Gate valves, or sluice valves, as they are sometimes known, are valves that open by lifting a round or rectangular gate/wedge out of the path of the fluid. They are so named because the part that either stops or allows flow through the valve acts somewhat like a gate. The gate is usually wedge-shaped. When the valve is wide open the gate is fully drawn up into the valve bonnet. This leaves an opening for flow through the valve the same size as the pipe in which the valve is installed. Therefore, there is little pressure dropping or flow restriction through the valve.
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Gate valves are sometimes used for regulating flow, but many are not suited for that purpose, as they are designed to be fully opened or closed. They are used when a straight-line flow of fluid and minimum flow restriction are needed. When fully open, the typical gate valve has no obstruction in the flow path, resulting in very low friction loss. Gate valves are not suitable for throttling purposes. The control of flow is difficult because of the valve’s design, and the flow of fluid slapping against a partially open gate can cause extensive damage to the valve. Except as specifically authorized, gate valves should not be used for throttling.
Gate valves are characterized as having either a rising or a non-rising stem. Valves with rising stems are used when it is important to know by immediate inspection whether the valve is open or closed and when the threads (stem and gate) exposed to the fluid could become damaged by fluid contaminants. In this valve, thestem rises out of the valve when the valve is opened. Non-rising stems are used where vertical space is limited or underground. The stem is threaded into the gate. As the hand wheel on the stem is rotated, the gate travels upward or downward moves by the threads while the stem remains vertically static. This type of valve will almost always have a pointer indicator threaded onto the upper end of the stem to indicate the position of the gate.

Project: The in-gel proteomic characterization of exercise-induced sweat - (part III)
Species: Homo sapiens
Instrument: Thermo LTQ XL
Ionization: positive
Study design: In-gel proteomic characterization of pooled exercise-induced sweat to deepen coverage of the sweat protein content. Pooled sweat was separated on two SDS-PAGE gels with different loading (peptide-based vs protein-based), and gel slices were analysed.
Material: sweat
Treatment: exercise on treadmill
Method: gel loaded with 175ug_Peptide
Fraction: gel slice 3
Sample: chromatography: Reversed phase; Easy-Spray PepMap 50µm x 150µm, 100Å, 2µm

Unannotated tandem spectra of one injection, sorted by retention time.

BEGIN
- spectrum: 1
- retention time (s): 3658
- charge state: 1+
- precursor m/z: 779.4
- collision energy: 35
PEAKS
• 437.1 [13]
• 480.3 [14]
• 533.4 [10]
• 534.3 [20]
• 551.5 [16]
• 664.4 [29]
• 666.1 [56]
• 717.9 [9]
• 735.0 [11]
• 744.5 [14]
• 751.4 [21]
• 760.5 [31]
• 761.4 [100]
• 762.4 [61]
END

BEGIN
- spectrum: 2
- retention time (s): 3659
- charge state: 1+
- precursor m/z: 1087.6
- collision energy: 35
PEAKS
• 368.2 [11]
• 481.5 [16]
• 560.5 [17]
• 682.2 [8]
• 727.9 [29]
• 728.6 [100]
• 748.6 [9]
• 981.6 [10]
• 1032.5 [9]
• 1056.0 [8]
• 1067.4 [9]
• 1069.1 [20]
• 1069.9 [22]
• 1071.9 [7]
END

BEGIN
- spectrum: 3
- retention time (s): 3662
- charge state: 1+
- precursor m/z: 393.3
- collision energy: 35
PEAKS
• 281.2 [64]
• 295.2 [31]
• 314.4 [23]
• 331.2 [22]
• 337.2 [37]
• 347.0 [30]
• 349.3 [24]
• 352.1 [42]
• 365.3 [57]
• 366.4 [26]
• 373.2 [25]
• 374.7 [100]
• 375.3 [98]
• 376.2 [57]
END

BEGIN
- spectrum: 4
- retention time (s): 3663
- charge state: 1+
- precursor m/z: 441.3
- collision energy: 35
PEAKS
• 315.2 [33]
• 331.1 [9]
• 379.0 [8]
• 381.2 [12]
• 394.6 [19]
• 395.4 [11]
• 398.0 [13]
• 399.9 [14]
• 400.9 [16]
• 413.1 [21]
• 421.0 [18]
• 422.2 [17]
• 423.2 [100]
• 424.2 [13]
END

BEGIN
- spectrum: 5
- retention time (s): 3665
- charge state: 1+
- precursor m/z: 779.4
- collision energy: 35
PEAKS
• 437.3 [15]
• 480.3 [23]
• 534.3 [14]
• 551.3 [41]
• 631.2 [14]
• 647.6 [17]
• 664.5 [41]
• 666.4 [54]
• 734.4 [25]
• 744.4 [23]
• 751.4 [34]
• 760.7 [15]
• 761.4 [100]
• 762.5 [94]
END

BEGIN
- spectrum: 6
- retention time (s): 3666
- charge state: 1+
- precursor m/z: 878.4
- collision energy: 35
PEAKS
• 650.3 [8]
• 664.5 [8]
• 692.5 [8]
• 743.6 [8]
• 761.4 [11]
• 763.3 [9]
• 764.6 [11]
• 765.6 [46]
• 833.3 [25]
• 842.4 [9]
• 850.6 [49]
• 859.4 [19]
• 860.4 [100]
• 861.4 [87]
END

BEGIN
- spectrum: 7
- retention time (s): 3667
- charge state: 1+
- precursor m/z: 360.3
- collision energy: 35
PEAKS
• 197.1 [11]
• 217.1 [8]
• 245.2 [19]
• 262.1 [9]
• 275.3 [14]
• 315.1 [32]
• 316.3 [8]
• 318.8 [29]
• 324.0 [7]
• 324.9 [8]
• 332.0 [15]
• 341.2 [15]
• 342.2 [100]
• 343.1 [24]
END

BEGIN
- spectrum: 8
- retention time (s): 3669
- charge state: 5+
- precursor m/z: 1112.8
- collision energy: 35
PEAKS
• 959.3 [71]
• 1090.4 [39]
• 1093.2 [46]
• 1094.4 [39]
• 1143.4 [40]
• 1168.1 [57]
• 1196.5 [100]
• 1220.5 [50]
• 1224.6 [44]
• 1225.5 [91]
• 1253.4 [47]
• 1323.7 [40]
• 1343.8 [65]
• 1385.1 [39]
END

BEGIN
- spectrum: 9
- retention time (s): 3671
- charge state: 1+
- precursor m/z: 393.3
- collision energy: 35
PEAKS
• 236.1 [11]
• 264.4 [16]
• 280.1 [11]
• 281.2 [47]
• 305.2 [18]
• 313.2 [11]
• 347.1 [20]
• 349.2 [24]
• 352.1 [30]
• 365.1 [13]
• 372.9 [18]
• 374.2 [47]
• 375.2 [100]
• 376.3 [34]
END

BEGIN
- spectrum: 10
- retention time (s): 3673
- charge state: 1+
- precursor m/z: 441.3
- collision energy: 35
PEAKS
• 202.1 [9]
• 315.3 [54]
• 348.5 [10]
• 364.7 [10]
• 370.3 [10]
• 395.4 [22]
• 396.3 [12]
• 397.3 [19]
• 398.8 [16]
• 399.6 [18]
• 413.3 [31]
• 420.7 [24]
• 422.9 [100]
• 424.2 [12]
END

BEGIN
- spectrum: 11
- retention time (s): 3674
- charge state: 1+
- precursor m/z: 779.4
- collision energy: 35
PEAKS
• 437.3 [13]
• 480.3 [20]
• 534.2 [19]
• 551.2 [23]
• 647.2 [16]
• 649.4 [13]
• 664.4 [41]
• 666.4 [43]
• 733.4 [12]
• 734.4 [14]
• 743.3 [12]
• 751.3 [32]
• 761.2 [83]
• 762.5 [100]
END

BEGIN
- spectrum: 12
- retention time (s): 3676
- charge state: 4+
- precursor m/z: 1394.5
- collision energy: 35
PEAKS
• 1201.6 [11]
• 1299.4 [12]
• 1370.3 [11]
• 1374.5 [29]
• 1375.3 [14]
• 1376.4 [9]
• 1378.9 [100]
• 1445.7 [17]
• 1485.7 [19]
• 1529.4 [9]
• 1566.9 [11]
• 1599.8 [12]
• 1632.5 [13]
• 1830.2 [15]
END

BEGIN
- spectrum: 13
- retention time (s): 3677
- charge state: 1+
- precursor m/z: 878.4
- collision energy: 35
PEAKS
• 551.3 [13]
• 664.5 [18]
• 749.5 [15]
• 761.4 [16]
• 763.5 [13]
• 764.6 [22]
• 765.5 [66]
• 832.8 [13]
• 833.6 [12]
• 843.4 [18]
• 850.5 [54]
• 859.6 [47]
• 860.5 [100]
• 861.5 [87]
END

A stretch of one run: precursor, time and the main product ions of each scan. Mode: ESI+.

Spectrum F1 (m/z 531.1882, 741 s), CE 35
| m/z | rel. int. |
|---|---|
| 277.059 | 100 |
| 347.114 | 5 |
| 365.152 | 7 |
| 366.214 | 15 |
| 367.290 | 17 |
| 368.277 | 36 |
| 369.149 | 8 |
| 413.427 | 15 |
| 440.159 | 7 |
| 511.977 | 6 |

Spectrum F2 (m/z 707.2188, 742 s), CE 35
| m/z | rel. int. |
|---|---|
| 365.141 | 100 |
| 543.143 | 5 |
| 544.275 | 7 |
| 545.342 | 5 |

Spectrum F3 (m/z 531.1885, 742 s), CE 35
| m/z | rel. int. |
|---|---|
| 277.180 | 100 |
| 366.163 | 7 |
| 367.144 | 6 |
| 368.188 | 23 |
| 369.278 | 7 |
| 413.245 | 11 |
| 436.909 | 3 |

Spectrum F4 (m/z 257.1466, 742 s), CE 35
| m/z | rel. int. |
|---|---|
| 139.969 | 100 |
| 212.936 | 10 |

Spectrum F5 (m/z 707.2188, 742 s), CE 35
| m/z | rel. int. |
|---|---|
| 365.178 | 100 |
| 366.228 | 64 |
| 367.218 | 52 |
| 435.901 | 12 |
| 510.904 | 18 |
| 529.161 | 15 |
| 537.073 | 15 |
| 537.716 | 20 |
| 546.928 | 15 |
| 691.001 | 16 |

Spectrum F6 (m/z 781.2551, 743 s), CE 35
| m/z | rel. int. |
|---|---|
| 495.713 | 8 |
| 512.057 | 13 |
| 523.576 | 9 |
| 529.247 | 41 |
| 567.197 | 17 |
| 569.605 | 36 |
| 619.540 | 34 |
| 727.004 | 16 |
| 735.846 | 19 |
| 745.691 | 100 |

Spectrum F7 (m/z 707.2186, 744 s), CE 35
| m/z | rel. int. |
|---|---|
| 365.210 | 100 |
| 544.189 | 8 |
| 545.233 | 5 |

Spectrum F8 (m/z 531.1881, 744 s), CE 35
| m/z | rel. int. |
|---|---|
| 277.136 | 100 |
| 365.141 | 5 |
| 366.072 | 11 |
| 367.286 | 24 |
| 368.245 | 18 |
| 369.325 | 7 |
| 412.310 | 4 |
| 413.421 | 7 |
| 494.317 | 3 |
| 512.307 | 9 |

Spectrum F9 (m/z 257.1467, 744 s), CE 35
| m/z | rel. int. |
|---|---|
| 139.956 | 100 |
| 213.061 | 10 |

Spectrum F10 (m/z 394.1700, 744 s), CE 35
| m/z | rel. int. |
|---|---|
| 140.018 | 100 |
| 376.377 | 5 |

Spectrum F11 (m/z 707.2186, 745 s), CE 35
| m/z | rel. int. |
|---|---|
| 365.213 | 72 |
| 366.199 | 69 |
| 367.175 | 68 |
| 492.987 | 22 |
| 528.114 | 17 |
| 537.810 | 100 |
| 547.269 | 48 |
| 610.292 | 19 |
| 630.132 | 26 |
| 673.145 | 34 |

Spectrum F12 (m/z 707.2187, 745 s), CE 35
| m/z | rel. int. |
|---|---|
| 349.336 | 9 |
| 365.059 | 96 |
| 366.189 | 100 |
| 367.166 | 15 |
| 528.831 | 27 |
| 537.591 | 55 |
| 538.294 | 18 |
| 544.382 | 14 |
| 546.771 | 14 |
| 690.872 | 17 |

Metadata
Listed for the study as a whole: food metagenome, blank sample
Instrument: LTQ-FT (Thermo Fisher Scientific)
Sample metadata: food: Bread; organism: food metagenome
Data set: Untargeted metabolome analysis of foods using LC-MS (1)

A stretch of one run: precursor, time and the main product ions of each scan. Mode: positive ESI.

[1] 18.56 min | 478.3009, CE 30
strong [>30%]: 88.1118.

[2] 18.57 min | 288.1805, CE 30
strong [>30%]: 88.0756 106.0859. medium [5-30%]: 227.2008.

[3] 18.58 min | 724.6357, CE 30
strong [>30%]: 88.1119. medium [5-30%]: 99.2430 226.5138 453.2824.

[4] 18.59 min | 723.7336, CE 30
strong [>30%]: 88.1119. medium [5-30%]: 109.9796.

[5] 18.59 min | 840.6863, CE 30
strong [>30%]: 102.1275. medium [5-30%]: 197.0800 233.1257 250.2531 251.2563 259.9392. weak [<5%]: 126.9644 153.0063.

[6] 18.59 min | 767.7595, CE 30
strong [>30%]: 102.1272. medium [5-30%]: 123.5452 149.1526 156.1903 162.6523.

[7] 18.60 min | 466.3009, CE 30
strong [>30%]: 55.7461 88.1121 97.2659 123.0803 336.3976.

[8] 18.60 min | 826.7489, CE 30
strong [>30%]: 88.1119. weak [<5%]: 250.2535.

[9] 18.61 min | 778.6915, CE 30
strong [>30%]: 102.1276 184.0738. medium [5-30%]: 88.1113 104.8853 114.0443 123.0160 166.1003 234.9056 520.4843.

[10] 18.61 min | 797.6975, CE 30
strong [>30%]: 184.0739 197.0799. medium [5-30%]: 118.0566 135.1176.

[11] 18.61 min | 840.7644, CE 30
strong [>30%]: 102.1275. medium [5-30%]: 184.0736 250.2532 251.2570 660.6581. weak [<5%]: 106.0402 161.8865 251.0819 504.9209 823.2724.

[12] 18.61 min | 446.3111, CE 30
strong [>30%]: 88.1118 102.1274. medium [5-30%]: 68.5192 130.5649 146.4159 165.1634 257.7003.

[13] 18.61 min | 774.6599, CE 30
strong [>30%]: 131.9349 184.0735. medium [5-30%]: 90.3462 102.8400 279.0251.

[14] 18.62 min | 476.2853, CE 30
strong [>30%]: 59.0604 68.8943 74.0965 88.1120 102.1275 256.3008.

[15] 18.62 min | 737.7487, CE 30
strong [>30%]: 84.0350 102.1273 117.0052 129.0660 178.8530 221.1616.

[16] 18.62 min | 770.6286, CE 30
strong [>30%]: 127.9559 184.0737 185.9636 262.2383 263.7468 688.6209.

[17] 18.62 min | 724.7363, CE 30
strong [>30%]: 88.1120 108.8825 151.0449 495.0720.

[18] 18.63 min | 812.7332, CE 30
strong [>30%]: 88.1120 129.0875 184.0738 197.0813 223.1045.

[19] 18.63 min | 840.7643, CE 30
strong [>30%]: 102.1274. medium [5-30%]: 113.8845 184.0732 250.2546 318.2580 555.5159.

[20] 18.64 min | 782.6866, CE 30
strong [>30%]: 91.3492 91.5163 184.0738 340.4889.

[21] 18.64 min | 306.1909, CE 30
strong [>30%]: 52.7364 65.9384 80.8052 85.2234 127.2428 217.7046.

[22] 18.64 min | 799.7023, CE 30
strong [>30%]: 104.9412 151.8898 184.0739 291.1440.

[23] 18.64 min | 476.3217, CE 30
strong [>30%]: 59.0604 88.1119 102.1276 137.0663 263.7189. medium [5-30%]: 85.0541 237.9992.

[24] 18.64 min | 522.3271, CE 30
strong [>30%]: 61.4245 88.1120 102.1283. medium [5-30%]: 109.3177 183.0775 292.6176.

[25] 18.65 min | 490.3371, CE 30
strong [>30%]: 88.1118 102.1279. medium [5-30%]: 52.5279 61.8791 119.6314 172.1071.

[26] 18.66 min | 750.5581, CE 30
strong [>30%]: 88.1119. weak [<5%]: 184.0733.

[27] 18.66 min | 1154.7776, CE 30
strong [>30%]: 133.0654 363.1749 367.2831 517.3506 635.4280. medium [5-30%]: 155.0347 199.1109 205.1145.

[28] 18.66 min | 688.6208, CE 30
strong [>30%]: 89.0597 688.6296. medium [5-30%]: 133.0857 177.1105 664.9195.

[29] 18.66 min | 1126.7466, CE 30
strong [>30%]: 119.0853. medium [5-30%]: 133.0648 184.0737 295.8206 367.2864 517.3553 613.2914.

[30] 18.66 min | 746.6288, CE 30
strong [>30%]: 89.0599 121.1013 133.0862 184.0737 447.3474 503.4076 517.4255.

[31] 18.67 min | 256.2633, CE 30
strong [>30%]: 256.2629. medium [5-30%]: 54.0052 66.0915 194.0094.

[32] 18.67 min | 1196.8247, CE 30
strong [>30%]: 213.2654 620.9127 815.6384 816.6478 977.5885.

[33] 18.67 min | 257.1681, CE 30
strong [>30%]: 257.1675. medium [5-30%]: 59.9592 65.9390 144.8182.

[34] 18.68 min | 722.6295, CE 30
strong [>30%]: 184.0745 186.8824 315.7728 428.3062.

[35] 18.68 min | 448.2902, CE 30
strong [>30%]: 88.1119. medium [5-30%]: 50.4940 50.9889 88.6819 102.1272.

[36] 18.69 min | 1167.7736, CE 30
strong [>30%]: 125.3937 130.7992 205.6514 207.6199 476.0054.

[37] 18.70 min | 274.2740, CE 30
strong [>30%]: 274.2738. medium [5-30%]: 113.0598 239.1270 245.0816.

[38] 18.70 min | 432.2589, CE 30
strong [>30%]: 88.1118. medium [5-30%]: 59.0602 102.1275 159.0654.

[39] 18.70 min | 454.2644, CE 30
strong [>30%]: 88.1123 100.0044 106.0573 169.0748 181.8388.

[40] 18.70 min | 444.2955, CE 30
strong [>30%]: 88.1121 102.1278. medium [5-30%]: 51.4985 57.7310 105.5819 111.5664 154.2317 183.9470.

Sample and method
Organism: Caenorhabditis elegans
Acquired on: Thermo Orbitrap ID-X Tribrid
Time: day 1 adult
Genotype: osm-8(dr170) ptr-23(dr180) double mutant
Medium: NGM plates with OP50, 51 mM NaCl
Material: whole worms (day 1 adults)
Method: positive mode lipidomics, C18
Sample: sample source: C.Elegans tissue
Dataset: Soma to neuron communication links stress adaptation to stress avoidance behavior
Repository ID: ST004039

Bonnets provide leak-proof closure for the valve body. Gate valves may have a screw-in, union, or bolted bonnet. Screw-in bonnet is the simplest, offering a durable, pressure-tight seal. Union bonnet is suitable for applications requiring frequent inspection and cleaning. It also gives the body added strength. Bolted bonnet is used for larger valves and higher pressure applications. Another type of bonnet construction in a gate valve is pressure seal bonnet. This construction is adopted for valves for high-pressure service, typically in excess of 15 MPa (2250 psi). The unique feature about the pressure seal bonnet is that the body-bonnet joint seals improve as the internal pressure in the valve increases, compared to other constructions where the increase in internal pressure tends to create leaks in the body-bonnet joint.
Gate valves normally have flanged ends which are drilled according to pipeline compatible flange dimensional standards. Gate valves are typically constructed from cast iron, cast carbon steel, gun metal, stainless steel, alloy steels, and forged steels.
To correctly specify a valve to suppliers, the following details have to be provided:
- Valve family (example ball valve), subfamily (example ball/trunnion) and exact type (ball/trunnion/top entry)
- Bore size, generally expressed in NPS or DN (main bore and reducing bore, if applicable)
- Valve rating/class (class range from 150# to 4500#)
- Manufacturing norm (example API 6D)
- Body material/trim material/packing etc
- Testing requirements
- Type of connection (flanged, threaded, butt weld, lug and others)
- Fluid in the pipeline (>oil, gas, water, steam, solids)
- Working temperature
- Working pressure
- Delivery time
- Origin restrictions